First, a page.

Early Hebraica and Judaica at the Kaplan Centre for Jewish Studies and Research at the University of Cape Town

by Veronica Belling

With the recent renovation and upgrade of the Kaplan Centre for Jewish Studies and Research at UCT, former Jewish Studies Librarian and Alumnus Veronica Belling reflects on the rare book collection of Hebraica and Judaica now housed and displayed in the Kaplan Centre. The books will be on display until June 2019.

Hebrew was a subject of instruction at the South African College – the forerunner of the University of Cape Town – from its inception in 1829. After falling into abeyance between 1874 and 1895, it was revived in 1896 with the arrival in the Cape Colony of Reverend Alfred Philipp Bender, an M.A. graduate from the University of Cambridge, to take up the ministry of the Cape Town Hebrew Congregation. A chair was endowed at the University of Cape Town with funding from the Jewish community and in 1896 Reverend Bender became the first Professor of Hebrew at the South African College.

The Kaplan Centre holds volumes of Hebraica from the old South African College Library, that were formerly preserved in the UCT Libraries Rare Books collection. The oldest is an item of Christian Hebraica, the Bibliotheca Magna Rabbinica, a four volume bibliography of Hebrew literature, compiled by Giulio Bartoloccio (1613-1687), a Cistercian monk, and published between 1675 and 1693. Also transferred from Rare Books is a facsimile copy of the Codex Sinaiticus, one of the four extant handwritten manuscripts of the Greek bible dating back to the 4th century. (1) The Kaplan Centre later acquired a facsimile copy of the Aleppo Codex, Keter Aram Tsova – The Crown of Aleppo, a 10th century manuscript of the Hebrew bible, that was written in Tiberias and was endorsed for its accuracy by Moses Maimonides (1135-1204). (2)

UCT Libraries’ Hebraica and Judaica holdings are generally traced back to a donation of 520 pounds from Jewish students received in 1921. This collection includes books in English and German but the majority are in Hebrew. Prominent among the Hebrew books is a collection of 44 volumes from the series Bibliyotekah ha-Ivrit (Hebrew Library) that was published by the Tushiyah Press in Warsaw between 1898 and 1902. These books represent the intellectual world of the Jews during those years. They include literature, natural and social sciences, biographies, philosophy, the history of literature, translated works, and original Hebrew works. English books include the Jewish Encyclopedia published by Funk & Wagnalls in New York, 1901-1906.

The Kaplan Centre also holds a large collection of rabbinic literature that was published in Vilna (Vilnius) in Lithuania by the famous Romm Press, the largest publisher of rabbinic literature in eastern Europe before the Second World War. The books include daily and festival prayerbooks, Mishnayot (Oral Law), Talmuds, and ethical works, that were brought to South Africa by Jewish immigrants from eastern Europe. It also holds volumes of the Shulhan Aruch (Compendium of Jewish Law) by Joseph Caro (1488-1575), published in Lemberg in Poland in 1864 or 65, that were in the possession of the Malmesbury Zionist Society, as well as a set of Sefer ha-Halakhot by the 11th century rabbi Isaac Alfasi (1013-1103), published in Sulzbach in Germany.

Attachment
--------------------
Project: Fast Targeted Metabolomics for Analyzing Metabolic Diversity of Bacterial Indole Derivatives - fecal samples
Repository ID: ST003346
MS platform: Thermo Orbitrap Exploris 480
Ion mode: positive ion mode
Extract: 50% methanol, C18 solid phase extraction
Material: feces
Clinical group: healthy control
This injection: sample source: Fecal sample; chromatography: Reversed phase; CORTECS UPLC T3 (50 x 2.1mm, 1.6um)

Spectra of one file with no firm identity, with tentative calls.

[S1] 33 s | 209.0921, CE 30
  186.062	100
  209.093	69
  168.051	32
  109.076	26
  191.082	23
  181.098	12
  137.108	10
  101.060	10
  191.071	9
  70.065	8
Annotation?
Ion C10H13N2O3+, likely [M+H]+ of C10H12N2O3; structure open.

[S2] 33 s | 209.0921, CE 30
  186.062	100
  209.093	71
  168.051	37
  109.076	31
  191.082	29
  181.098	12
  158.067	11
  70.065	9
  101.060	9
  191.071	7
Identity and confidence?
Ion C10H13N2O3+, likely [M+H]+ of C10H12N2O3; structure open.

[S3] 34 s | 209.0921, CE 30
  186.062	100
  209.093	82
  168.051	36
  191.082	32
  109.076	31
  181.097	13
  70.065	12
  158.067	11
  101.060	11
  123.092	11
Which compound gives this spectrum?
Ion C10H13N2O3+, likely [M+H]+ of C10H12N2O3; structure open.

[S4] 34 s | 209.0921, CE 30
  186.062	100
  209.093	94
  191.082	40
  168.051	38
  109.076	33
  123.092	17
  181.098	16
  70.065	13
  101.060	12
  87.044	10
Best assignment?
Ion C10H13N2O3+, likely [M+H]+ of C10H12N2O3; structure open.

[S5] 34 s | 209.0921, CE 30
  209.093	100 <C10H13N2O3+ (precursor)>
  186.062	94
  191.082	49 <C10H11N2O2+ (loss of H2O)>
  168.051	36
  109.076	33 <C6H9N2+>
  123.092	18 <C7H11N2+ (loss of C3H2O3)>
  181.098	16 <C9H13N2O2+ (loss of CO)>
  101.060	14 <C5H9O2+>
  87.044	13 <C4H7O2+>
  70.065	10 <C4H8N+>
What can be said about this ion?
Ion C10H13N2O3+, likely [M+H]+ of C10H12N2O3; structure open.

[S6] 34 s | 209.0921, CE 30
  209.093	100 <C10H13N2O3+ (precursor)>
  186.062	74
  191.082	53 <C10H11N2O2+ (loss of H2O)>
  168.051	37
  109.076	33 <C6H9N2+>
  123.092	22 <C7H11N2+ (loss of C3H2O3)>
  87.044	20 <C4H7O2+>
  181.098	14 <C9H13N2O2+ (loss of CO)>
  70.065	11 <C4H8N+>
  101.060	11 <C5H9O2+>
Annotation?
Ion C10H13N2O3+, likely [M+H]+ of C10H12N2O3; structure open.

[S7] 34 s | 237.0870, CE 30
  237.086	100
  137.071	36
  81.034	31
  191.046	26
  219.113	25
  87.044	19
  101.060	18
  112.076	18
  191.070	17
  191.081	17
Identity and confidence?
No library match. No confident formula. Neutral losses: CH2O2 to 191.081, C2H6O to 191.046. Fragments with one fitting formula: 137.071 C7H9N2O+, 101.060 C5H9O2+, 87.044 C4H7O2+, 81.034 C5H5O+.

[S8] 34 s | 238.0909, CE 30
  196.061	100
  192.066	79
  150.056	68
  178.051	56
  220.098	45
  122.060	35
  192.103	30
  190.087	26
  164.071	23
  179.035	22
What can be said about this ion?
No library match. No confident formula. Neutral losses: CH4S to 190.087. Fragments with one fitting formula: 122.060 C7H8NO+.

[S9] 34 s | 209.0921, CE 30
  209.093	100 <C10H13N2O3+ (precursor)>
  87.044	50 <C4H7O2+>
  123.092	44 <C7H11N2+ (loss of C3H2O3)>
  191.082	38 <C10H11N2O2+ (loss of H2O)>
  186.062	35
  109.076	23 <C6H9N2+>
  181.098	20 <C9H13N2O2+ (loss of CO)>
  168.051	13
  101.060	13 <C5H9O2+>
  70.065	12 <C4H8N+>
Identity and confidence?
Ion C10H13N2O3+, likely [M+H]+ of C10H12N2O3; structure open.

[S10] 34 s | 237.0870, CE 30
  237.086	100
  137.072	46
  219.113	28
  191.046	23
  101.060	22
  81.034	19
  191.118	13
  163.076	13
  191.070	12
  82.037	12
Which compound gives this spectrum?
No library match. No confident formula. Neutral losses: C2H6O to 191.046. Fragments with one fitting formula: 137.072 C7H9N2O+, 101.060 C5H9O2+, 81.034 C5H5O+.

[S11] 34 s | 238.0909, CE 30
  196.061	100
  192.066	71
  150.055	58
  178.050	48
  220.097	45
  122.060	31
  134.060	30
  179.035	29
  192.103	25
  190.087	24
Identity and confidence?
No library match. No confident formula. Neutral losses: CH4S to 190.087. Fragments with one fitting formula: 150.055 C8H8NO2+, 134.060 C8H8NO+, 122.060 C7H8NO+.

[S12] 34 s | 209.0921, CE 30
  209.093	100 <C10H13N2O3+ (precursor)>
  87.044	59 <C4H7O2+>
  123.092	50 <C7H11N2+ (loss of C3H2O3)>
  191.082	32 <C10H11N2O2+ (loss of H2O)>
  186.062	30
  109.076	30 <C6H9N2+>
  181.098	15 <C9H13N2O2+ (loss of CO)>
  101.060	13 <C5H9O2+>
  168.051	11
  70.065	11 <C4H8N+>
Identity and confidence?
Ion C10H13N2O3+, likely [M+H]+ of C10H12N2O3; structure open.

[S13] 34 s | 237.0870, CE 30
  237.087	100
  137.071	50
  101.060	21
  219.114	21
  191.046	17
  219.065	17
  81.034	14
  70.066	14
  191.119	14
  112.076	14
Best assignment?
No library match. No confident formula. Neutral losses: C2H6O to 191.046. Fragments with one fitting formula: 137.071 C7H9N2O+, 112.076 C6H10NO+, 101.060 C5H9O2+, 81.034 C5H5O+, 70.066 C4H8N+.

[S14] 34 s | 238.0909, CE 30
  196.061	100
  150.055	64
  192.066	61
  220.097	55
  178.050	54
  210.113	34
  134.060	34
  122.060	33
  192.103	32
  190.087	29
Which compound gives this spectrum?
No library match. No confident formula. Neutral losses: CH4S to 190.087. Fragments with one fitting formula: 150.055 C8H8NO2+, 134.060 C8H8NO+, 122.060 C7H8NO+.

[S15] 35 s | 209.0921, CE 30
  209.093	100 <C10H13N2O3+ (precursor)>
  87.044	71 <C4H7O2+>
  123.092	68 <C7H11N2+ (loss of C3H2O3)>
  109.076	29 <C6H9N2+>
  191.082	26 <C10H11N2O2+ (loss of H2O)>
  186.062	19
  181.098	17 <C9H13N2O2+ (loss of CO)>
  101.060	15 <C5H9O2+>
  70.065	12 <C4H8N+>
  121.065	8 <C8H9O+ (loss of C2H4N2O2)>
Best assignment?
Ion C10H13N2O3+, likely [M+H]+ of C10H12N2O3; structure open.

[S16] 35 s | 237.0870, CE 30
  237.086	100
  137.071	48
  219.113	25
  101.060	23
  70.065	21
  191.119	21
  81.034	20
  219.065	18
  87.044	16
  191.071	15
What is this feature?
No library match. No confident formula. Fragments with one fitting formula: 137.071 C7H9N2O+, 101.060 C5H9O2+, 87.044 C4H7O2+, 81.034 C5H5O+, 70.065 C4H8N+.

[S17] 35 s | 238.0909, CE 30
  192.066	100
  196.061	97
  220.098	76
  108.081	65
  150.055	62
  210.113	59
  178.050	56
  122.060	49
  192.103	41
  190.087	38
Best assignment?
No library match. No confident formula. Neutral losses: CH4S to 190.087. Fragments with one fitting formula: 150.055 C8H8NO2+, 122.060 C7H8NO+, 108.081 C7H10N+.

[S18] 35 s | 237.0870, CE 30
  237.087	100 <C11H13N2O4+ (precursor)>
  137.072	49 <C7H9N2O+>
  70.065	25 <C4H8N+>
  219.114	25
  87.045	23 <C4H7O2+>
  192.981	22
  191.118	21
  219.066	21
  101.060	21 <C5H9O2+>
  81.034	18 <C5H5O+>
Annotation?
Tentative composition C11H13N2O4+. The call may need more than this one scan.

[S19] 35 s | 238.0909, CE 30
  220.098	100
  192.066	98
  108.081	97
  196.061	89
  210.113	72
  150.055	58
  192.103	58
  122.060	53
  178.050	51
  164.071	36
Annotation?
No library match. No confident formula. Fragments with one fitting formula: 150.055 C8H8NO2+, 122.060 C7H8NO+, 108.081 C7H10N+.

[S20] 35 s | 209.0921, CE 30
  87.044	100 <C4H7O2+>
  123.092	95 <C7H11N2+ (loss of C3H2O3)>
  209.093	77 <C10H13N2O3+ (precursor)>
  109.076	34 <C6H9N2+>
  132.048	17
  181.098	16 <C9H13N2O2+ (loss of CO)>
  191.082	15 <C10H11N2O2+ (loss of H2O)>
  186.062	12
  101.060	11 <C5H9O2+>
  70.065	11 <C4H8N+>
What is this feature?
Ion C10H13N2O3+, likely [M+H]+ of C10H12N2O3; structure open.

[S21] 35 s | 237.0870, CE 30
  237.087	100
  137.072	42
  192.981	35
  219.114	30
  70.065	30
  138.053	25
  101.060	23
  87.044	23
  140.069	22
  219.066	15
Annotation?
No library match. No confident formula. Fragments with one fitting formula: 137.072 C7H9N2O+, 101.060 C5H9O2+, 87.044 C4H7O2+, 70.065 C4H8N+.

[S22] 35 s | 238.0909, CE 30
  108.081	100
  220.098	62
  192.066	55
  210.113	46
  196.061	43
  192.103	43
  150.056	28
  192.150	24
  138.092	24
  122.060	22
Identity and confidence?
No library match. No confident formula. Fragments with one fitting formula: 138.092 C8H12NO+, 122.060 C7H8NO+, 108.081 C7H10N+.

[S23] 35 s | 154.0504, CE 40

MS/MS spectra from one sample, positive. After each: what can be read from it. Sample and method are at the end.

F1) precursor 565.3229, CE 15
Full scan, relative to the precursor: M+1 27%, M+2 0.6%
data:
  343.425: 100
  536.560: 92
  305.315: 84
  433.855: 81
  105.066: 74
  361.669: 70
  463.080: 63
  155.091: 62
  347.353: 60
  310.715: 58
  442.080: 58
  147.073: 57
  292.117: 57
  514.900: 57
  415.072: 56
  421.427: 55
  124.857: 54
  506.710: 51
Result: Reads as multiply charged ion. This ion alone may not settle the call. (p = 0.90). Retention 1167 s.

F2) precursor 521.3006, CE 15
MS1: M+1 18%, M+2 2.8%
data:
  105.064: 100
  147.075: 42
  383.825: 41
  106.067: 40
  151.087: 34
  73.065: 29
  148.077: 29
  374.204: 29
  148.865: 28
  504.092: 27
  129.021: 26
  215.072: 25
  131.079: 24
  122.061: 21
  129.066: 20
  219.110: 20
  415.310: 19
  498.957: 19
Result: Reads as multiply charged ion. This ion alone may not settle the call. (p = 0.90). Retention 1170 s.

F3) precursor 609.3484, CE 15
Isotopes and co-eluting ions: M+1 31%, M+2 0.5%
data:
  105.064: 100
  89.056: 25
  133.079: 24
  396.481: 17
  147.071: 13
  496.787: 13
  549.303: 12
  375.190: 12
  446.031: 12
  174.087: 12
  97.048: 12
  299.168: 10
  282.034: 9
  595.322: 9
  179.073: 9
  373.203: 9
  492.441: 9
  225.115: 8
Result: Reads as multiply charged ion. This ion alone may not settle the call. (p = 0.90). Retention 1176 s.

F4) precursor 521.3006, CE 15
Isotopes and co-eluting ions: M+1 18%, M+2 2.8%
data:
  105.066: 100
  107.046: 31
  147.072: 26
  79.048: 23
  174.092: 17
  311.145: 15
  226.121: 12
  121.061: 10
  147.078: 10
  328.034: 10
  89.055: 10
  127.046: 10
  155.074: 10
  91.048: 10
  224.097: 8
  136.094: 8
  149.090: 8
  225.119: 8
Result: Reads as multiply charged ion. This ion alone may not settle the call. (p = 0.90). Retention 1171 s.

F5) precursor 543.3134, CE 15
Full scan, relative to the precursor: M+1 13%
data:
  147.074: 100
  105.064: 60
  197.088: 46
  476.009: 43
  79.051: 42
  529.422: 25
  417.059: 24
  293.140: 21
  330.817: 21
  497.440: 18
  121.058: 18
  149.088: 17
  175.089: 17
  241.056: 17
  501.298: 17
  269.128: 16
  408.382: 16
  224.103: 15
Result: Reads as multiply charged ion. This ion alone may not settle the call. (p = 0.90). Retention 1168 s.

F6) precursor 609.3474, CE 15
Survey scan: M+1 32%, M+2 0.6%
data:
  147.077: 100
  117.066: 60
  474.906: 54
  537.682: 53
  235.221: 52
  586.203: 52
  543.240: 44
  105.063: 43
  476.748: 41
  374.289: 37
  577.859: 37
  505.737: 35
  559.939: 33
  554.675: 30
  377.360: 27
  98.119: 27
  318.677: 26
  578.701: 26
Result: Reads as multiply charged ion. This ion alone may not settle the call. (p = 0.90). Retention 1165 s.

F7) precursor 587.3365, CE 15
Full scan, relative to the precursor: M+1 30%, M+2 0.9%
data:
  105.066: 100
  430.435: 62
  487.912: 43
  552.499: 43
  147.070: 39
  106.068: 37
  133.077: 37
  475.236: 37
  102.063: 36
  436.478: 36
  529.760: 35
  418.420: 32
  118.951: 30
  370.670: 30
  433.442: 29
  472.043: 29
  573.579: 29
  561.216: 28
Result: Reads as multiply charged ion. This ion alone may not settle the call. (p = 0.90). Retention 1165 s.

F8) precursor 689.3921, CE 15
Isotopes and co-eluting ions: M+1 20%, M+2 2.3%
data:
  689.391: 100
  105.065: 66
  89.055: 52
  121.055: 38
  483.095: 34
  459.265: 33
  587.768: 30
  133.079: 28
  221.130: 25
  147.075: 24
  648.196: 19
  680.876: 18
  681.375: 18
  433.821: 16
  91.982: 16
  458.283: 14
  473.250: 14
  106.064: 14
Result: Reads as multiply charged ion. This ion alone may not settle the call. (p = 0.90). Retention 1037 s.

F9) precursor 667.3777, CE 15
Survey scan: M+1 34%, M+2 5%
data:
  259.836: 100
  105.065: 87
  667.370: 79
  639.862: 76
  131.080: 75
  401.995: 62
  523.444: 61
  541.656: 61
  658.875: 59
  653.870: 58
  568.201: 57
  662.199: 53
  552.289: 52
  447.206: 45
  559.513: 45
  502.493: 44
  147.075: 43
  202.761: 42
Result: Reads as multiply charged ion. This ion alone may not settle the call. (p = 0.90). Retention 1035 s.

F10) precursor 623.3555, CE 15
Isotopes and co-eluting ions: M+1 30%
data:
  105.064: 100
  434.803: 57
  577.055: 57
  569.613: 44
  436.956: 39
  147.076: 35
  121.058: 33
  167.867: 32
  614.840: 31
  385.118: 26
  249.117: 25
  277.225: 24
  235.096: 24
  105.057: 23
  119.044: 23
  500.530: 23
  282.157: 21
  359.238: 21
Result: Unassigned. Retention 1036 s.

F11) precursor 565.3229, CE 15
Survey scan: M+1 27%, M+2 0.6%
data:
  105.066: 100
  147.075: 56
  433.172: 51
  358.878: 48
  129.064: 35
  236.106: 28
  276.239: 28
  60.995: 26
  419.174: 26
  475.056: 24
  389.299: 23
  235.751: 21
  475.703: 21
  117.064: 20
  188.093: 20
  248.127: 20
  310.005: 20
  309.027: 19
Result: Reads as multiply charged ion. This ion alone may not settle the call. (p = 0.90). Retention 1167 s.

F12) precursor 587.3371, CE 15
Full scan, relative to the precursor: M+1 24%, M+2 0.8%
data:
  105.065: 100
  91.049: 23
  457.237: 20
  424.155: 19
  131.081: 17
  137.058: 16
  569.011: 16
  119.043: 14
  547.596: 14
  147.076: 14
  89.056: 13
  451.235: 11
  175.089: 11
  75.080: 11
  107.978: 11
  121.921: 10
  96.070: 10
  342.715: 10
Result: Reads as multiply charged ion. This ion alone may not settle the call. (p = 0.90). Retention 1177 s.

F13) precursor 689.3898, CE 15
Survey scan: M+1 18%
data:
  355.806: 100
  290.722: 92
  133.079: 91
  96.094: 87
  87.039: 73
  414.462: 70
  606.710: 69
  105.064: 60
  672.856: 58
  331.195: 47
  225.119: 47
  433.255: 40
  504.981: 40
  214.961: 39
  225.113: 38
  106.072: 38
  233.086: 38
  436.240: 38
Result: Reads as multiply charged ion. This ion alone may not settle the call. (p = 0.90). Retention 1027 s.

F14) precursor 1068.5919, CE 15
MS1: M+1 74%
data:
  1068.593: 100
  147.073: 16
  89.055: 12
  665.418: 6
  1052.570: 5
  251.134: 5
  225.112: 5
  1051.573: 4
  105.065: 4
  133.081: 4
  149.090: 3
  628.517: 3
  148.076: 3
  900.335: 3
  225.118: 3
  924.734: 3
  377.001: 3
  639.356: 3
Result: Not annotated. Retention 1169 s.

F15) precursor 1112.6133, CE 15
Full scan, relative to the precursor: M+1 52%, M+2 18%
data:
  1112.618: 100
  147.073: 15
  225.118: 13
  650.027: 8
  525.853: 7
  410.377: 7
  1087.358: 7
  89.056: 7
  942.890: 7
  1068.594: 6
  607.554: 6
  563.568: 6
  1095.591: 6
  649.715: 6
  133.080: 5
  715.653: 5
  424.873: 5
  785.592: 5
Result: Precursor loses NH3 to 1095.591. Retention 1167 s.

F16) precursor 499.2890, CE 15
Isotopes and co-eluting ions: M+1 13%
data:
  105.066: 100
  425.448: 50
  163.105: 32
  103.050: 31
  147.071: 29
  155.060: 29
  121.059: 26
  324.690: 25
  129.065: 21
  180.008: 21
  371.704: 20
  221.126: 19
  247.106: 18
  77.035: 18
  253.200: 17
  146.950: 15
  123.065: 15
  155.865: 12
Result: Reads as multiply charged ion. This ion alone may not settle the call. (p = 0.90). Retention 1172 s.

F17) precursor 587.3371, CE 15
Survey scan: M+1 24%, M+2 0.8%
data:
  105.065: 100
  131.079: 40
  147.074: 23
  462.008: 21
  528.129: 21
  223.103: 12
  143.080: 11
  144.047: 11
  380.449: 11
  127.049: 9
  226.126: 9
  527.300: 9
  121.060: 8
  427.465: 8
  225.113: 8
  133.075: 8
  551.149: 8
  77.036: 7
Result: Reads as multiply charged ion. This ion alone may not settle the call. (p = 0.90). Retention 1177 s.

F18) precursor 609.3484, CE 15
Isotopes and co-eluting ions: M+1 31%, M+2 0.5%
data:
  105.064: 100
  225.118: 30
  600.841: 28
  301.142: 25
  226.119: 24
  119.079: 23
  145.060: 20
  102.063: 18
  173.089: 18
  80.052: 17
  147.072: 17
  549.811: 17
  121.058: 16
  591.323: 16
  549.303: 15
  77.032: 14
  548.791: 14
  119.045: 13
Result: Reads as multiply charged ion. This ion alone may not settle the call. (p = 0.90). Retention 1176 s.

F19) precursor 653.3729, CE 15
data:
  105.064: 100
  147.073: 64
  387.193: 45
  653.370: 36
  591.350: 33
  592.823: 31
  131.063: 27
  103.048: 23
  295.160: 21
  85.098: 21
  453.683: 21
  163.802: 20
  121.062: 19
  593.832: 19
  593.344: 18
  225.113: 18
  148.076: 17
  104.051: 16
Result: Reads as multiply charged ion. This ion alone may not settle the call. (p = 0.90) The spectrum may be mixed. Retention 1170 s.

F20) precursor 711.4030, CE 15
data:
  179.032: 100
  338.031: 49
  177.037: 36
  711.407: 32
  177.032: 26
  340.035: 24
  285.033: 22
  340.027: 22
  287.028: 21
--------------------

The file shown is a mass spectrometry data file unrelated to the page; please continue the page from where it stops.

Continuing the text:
The Centre also has several volumes that were looted by the Nazis during the Second World War that were distributed to South Africa by the Jewish Cultural Reconstruction Commission in New York in 1949. One of these is an En Ya’akov, a collection of Jewish legends that was published in Hrubieszow in Poland in 1889. It originally belonged to a Jewish Aged Home and has the stamp with the Nazi eagle on the title page.

With the establishment of the Isaac and Jessie Kaplan Centre for Jewish Studies and Research in 1980, the ambit of Judaica collection was widened with the acquisition of the multilingual collection of modern Jewish Studies from Professor Abraham Duker of the United States, the Rajak donation and many others. The Duker collection includes some early texts of the Wissenschaft des Judentum – the group of German Jewish scholars who created modern Jewish Studies – as well as the original Russian Jewish Encyclopedia, the Yevreyskaya Entsiklopediya published between 1906 and 1913.

The Centre also holds a comprehensive collection of South African Yiddish and Hebrew literature. Amongst these are two very rare early newspapers that were passed on to the Kaplan Centre by the Jewish Museum. These are Der Kriegestaphet or “The War Dispatch”, that was published daily during the South African war between 20 October and December 1899 and Der Yiddisher Advokat, a weekly newspaper that appeared between 1904 and 1914. Both were published by the Yiddishist, David Goldblatt, who together with leader of the Jewish community at the Cape, Morris Alexander, fought for Yiddish to be recognised as a European language for the purposes of immigration. (3) The collection also includes the Sefer ha-Zikhroynes – “Book of Memories” by Nehemiah Dov Baer Hoffman, the first Yiddish and Hebrew book ever published in South Africa in 1916.


1. Codex Sinaiticus Available https://en.wikipedia.org/wiki/Codex_Sinaiticus

2. Aleppo Codex, Available https://en.wikipedia.org/wiki/Aleppo_Codex

3. Milton Shain, Jewry and Cape Society: the Origins and Activities of the Jewish Board of Deputies for the Cape Colony, Historical Publication Society, Cape Town, 1983.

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